Eleven mafia suspects were arrested in a large-scale international operation end of 2021 by the European Prosecutor’s Office against suspects in tax evasion of luxury cars.
Searches of 46 homes and businesses conducted simultaneous by Officers in Germany, Italy and Bulgaria. Four people have been arrested in the southern German state of Bavaria, another six – in Italy and one – in Bulgaria, Euronews reports. The raids were carried out against suspects linked to the southern Italian Mafia organisation ‘Ndrangheta..
According to German authorities, the detainees are accused of setting up a criminal organization and tax fraud worth 13m euros. The group allegedly used the so-called “VAT carousel”, reselling luxury cars several times in various European countries. Authorities also confiscated thirteen expensive cars as part of the searches.
Bavarian police say law enforcement and tax investigators in Augsburg have been investigating the case for more than a year under the direction of the European Public Prosecutor’s Office (EPPO).
“This is the first case brought by the European Public Prosecutor’s Office … and I am very pleased that the investigation is already yielding concrete results,” said European Attorney General Laura Coveschi.
One of the largest lawsuits in the country’s history began in Italy in January, with more than 320 Ndrangheta members and their associates facing numerous charges, including extortion, drug trafficking and theft. It is one of the largest lawsuits in Italian history, with more than 320 suspected mobsters and their associates facing numerous charges, including extortion, drug trafficking and theft.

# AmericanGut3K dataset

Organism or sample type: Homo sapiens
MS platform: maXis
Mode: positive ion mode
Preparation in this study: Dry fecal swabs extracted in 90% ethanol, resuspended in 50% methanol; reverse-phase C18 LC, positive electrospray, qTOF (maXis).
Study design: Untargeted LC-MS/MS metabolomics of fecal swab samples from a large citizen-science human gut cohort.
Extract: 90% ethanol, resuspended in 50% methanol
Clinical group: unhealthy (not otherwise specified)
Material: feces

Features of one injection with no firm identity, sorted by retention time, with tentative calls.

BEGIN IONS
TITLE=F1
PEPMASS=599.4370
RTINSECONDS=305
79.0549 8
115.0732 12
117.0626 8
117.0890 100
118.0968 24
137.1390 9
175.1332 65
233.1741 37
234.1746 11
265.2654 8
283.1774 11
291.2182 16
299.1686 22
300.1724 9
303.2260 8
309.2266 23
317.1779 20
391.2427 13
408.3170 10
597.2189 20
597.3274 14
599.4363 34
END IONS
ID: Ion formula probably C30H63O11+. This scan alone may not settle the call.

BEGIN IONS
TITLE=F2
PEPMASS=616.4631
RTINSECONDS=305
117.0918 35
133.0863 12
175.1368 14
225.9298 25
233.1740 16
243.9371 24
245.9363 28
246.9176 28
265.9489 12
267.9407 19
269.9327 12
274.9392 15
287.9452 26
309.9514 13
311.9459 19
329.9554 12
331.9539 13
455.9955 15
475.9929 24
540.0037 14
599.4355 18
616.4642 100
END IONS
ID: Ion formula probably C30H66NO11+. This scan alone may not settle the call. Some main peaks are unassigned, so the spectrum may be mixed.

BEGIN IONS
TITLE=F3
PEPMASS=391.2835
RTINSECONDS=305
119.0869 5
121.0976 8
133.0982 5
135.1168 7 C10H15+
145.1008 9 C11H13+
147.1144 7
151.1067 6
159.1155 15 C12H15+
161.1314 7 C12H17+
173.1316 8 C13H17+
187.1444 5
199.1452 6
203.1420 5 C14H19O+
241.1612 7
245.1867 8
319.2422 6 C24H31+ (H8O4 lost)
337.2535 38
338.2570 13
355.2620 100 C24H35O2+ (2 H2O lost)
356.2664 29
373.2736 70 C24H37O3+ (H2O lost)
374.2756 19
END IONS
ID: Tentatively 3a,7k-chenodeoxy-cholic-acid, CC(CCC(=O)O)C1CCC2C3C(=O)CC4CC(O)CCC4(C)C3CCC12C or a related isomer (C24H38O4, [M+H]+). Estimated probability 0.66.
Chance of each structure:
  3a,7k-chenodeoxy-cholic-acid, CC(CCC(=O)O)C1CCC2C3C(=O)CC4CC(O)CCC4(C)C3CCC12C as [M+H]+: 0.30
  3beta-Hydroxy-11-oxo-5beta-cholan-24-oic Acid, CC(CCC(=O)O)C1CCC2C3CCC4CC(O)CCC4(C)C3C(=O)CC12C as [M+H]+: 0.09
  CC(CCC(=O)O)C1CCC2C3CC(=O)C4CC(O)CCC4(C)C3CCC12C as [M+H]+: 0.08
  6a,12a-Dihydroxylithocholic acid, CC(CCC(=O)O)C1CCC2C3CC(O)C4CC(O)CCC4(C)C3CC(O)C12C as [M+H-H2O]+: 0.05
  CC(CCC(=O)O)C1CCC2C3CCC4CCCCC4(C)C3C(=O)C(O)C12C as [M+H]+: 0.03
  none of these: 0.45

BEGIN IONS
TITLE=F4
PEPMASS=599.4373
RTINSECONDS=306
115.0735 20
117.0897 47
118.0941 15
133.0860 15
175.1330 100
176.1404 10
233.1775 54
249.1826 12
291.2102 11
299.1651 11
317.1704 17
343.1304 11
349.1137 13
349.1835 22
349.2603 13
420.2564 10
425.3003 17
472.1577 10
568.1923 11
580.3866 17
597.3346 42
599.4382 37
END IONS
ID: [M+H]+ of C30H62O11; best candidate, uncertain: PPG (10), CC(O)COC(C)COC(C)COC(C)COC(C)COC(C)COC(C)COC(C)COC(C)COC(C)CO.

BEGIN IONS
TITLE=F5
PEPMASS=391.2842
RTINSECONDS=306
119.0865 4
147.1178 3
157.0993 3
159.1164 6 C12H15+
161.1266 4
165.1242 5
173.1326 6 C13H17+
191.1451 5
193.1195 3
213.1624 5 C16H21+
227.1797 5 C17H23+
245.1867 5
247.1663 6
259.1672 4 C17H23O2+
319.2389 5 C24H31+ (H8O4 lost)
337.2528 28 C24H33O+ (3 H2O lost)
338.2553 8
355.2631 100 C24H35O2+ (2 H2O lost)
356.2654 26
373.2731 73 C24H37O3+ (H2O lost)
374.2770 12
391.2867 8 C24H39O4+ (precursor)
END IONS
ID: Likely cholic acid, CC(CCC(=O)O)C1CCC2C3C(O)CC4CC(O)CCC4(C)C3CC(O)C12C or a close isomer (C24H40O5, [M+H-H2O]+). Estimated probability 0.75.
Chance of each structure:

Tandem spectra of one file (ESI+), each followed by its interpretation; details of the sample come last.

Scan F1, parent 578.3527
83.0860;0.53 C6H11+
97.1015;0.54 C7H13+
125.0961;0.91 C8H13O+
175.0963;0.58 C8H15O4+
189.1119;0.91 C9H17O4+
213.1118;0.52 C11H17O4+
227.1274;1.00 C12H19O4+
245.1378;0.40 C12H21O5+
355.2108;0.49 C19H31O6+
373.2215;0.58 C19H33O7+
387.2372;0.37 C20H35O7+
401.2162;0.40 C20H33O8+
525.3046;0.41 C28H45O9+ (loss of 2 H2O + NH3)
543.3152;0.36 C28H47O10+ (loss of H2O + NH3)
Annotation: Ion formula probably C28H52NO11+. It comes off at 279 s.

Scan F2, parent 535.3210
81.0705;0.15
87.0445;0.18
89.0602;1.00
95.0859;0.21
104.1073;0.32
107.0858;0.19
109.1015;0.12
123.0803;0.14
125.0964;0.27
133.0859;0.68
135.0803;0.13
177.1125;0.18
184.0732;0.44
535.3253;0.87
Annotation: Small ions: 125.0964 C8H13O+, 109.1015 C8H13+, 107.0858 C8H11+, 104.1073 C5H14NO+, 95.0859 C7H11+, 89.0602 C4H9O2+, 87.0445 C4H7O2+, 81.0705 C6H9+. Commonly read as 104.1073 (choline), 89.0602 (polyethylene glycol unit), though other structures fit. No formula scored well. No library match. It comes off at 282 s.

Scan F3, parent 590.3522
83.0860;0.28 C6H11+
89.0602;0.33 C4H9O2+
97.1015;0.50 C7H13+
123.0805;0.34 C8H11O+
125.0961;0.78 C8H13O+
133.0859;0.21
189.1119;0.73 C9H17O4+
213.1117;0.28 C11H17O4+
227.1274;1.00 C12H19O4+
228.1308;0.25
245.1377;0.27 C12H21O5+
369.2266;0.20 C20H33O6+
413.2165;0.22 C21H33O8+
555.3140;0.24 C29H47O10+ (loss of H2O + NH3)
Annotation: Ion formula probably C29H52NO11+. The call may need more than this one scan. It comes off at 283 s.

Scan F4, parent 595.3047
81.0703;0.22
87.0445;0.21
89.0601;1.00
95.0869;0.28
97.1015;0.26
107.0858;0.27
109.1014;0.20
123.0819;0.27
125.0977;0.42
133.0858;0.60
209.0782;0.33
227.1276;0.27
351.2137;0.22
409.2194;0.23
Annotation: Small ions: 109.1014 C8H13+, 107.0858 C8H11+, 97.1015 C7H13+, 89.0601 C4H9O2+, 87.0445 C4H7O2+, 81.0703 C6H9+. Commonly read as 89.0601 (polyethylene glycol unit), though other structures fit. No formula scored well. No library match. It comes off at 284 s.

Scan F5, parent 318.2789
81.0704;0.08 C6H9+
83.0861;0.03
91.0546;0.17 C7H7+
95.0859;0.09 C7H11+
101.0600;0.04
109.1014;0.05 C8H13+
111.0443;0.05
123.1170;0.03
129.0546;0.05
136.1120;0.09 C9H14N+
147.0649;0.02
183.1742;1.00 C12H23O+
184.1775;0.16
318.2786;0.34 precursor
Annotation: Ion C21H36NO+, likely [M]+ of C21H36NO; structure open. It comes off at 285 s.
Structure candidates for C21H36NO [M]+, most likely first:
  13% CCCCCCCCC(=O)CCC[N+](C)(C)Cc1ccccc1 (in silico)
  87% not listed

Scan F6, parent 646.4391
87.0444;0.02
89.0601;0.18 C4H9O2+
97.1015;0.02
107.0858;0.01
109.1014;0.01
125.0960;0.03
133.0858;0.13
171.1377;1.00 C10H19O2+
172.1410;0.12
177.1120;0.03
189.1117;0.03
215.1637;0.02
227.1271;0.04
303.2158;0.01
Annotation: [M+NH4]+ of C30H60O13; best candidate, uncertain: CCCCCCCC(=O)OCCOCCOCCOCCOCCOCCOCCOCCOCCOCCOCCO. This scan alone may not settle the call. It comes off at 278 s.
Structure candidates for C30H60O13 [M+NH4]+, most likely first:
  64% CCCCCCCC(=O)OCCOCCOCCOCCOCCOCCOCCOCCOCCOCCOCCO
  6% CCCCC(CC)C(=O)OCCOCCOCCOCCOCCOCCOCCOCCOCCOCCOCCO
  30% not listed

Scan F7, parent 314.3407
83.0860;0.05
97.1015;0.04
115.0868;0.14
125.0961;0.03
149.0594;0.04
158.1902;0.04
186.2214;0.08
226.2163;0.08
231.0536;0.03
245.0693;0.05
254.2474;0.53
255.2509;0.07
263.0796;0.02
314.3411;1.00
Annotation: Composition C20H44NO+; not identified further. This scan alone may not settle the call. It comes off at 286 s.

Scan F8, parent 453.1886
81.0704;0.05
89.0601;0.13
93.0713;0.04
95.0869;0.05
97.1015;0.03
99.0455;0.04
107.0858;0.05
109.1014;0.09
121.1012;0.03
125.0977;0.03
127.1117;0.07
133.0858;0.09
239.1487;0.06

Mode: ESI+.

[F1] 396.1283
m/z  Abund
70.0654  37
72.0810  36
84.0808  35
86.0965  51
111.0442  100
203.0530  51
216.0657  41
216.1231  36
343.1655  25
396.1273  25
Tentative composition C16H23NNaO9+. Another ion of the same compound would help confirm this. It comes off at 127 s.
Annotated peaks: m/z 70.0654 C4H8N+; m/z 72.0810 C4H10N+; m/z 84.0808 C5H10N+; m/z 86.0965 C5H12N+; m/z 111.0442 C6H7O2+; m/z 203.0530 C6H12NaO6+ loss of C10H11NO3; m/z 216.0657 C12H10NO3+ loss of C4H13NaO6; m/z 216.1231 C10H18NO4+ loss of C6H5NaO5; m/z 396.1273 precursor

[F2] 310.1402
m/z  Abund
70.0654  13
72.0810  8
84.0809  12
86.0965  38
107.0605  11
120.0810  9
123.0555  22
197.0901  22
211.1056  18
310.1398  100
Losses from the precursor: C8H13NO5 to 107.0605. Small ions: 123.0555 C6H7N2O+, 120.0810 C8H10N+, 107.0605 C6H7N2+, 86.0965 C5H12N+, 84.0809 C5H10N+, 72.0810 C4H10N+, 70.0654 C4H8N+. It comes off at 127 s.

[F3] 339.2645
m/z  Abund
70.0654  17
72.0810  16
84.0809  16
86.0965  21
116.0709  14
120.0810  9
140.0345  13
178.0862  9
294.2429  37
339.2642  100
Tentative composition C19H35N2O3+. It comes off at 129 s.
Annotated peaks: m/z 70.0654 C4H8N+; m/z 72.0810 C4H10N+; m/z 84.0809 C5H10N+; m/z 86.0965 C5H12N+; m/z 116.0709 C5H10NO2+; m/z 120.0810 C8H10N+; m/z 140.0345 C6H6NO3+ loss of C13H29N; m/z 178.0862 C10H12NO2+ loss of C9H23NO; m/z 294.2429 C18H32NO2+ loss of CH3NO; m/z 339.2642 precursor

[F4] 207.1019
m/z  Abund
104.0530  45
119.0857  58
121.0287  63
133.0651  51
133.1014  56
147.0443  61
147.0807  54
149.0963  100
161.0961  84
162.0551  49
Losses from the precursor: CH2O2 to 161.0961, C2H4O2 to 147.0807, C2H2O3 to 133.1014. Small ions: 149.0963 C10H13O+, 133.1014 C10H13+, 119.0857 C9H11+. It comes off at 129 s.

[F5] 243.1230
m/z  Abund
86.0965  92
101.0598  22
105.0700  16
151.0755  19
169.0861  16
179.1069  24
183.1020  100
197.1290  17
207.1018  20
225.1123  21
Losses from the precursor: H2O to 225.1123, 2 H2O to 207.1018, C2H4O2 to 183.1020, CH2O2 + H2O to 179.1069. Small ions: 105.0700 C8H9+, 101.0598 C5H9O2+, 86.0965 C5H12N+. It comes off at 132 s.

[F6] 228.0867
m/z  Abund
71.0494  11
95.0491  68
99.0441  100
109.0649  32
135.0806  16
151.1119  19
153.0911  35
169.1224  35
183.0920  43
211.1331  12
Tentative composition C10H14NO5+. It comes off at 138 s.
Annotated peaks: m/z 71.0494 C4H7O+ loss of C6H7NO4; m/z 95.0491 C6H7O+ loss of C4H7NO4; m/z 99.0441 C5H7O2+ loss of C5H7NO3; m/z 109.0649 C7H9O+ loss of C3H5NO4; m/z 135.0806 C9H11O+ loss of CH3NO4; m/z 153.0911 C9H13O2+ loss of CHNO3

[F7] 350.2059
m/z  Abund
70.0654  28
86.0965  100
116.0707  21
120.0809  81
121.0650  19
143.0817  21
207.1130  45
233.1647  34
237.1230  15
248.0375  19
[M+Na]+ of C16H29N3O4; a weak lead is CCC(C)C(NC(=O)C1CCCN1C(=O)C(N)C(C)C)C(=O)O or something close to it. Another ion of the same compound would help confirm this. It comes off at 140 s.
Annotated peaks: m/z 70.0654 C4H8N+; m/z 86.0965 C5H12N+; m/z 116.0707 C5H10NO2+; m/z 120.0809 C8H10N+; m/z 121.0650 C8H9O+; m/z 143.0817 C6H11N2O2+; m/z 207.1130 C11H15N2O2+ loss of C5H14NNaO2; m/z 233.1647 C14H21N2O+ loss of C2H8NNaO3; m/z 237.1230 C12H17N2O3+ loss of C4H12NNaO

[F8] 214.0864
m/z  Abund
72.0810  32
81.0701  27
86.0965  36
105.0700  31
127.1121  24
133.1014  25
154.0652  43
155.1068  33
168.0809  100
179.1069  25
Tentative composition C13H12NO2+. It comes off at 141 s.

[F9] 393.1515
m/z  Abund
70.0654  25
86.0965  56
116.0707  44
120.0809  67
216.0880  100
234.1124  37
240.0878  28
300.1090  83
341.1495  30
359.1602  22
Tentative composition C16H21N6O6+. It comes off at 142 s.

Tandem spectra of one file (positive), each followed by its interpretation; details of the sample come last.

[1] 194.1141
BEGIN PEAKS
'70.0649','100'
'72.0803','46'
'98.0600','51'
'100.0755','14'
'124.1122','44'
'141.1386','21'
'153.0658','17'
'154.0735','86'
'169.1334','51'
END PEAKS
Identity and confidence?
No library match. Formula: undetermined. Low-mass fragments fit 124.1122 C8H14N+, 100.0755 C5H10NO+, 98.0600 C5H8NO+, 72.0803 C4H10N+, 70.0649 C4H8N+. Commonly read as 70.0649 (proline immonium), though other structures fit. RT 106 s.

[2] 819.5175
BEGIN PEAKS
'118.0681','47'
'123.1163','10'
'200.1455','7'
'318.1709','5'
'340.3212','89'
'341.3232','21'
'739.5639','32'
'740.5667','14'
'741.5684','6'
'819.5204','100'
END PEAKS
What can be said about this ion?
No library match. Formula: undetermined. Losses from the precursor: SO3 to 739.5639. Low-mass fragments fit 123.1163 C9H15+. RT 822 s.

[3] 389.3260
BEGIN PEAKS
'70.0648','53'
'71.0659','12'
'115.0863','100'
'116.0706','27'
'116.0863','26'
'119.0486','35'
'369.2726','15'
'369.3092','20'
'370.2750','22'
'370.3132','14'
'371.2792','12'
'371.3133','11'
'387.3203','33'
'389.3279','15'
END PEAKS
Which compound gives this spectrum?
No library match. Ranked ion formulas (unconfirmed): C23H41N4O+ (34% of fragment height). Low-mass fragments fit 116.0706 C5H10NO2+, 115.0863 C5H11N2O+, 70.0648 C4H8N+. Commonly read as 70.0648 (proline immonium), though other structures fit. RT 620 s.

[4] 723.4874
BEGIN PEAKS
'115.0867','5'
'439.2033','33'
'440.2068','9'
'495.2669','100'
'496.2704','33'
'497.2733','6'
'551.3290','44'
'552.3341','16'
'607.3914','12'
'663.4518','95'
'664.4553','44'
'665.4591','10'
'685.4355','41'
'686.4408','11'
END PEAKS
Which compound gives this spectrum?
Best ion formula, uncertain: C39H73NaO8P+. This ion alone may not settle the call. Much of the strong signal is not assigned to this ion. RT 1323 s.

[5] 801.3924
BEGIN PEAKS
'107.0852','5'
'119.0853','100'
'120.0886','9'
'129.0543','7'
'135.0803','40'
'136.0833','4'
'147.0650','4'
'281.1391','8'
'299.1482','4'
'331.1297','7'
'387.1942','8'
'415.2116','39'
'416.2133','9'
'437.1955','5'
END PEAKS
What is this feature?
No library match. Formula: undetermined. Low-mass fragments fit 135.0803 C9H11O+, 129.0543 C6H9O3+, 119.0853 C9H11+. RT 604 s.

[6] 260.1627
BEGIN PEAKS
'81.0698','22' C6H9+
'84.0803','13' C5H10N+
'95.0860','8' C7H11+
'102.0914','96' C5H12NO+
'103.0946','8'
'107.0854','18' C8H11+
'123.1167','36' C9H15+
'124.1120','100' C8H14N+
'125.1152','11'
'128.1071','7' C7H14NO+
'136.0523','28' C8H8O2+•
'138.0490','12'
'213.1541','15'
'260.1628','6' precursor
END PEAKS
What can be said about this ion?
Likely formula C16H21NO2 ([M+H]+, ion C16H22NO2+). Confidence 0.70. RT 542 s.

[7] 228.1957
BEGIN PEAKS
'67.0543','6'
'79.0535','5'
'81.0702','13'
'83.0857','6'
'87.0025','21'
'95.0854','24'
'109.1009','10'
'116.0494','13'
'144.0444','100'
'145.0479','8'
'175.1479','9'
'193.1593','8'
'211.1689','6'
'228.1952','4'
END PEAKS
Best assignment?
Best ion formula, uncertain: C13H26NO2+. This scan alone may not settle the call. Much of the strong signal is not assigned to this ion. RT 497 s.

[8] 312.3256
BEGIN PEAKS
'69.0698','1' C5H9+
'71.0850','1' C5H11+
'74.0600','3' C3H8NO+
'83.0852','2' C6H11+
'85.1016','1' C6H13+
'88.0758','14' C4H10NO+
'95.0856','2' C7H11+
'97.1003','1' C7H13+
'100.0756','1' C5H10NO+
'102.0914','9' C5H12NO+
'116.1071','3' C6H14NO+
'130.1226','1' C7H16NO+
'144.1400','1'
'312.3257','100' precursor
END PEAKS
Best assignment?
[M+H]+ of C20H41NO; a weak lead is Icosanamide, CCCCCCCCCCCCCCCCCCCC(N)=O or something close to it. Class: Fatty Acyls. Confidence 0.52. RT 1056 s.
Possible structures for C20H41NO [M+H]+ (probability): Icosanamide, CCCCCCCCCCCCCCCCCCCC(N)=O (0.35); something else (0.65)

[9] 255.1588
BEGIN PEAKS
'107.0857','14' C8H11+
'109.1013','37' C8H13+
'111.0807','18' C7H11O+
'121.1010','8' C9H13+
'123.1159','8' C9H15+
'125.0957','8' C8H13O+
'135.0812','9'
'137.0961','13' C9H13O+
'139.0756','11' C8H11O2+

The lawsuit is against the Ndrangheta mafia clan, based in the southern Calabria region, the tip of the Italian boot, and is being considered by prosecutors as the country’s most powerful mafia group, which has long overshadowed Sicily’s more famous Cosa Nostra mafia.
The trial took place in a converted call center in the Calabrian town of Lamezia Terme, with defendants housed in metal cages and rows of desks lined up for the hundreds of lawyers, prosecutors, journalists and spectators expected to attend.
Many of the accused are so-called “white-collar workers,” including lawyers, accountants, businessmen, local politicians and police officers who, according to lead prosecutor Nicola Grateri, have been willing to help the Ndrangheta build its criminal empire.
Speaking to reporters as he entered the courtroom, Graterie said the investigation had encouraged locals to speak. “Over the last two years, we have seen an increase in lawsuits by oppressed entrepreneurs and citizens, victims of usury, people who have been living under the threat of the Ndrangheta for years,” said the prosecutor, who has spent more than 30 years fighting the mafia.
The state called 913 witnesses to use 24,000 hours of wiretapped conversations in support of countless allegations. Grateri said he expects the trial to take a year, with the court sitting for six days each week.
Another 92 suspects have chosen a speedy trial in the same case, with hearings to begin later in January, while a much smaller group of defendants will face trial in February for five murders – including the murder of a mafia assassin who was shot. because he was gay, prosecutors said.
The last time Italy tried hundreds of alleged mobsters at once was in 1986 in Palermo, a turning point in the battle against the Cosa Nostra, marking the beginning of the sharp decline of the Sicilian mafia clan. This lawsuit had a huge impact because it was aimed at many mafia families.
The Calabria-based Ndrangheta mafia is considered one of the largest and most powerful criminal syndicates in Europe.
The Calabrian process focused mainly on just one group – the Mancuso clan of the province of Vibo Valentia – leaving much of the Ndrangheta’s top hierarchy intact. “The road ahead is still very long, but we must not give up because there are thousands of people who believe in us. We cannot mislead them,” Graterie told Reuters.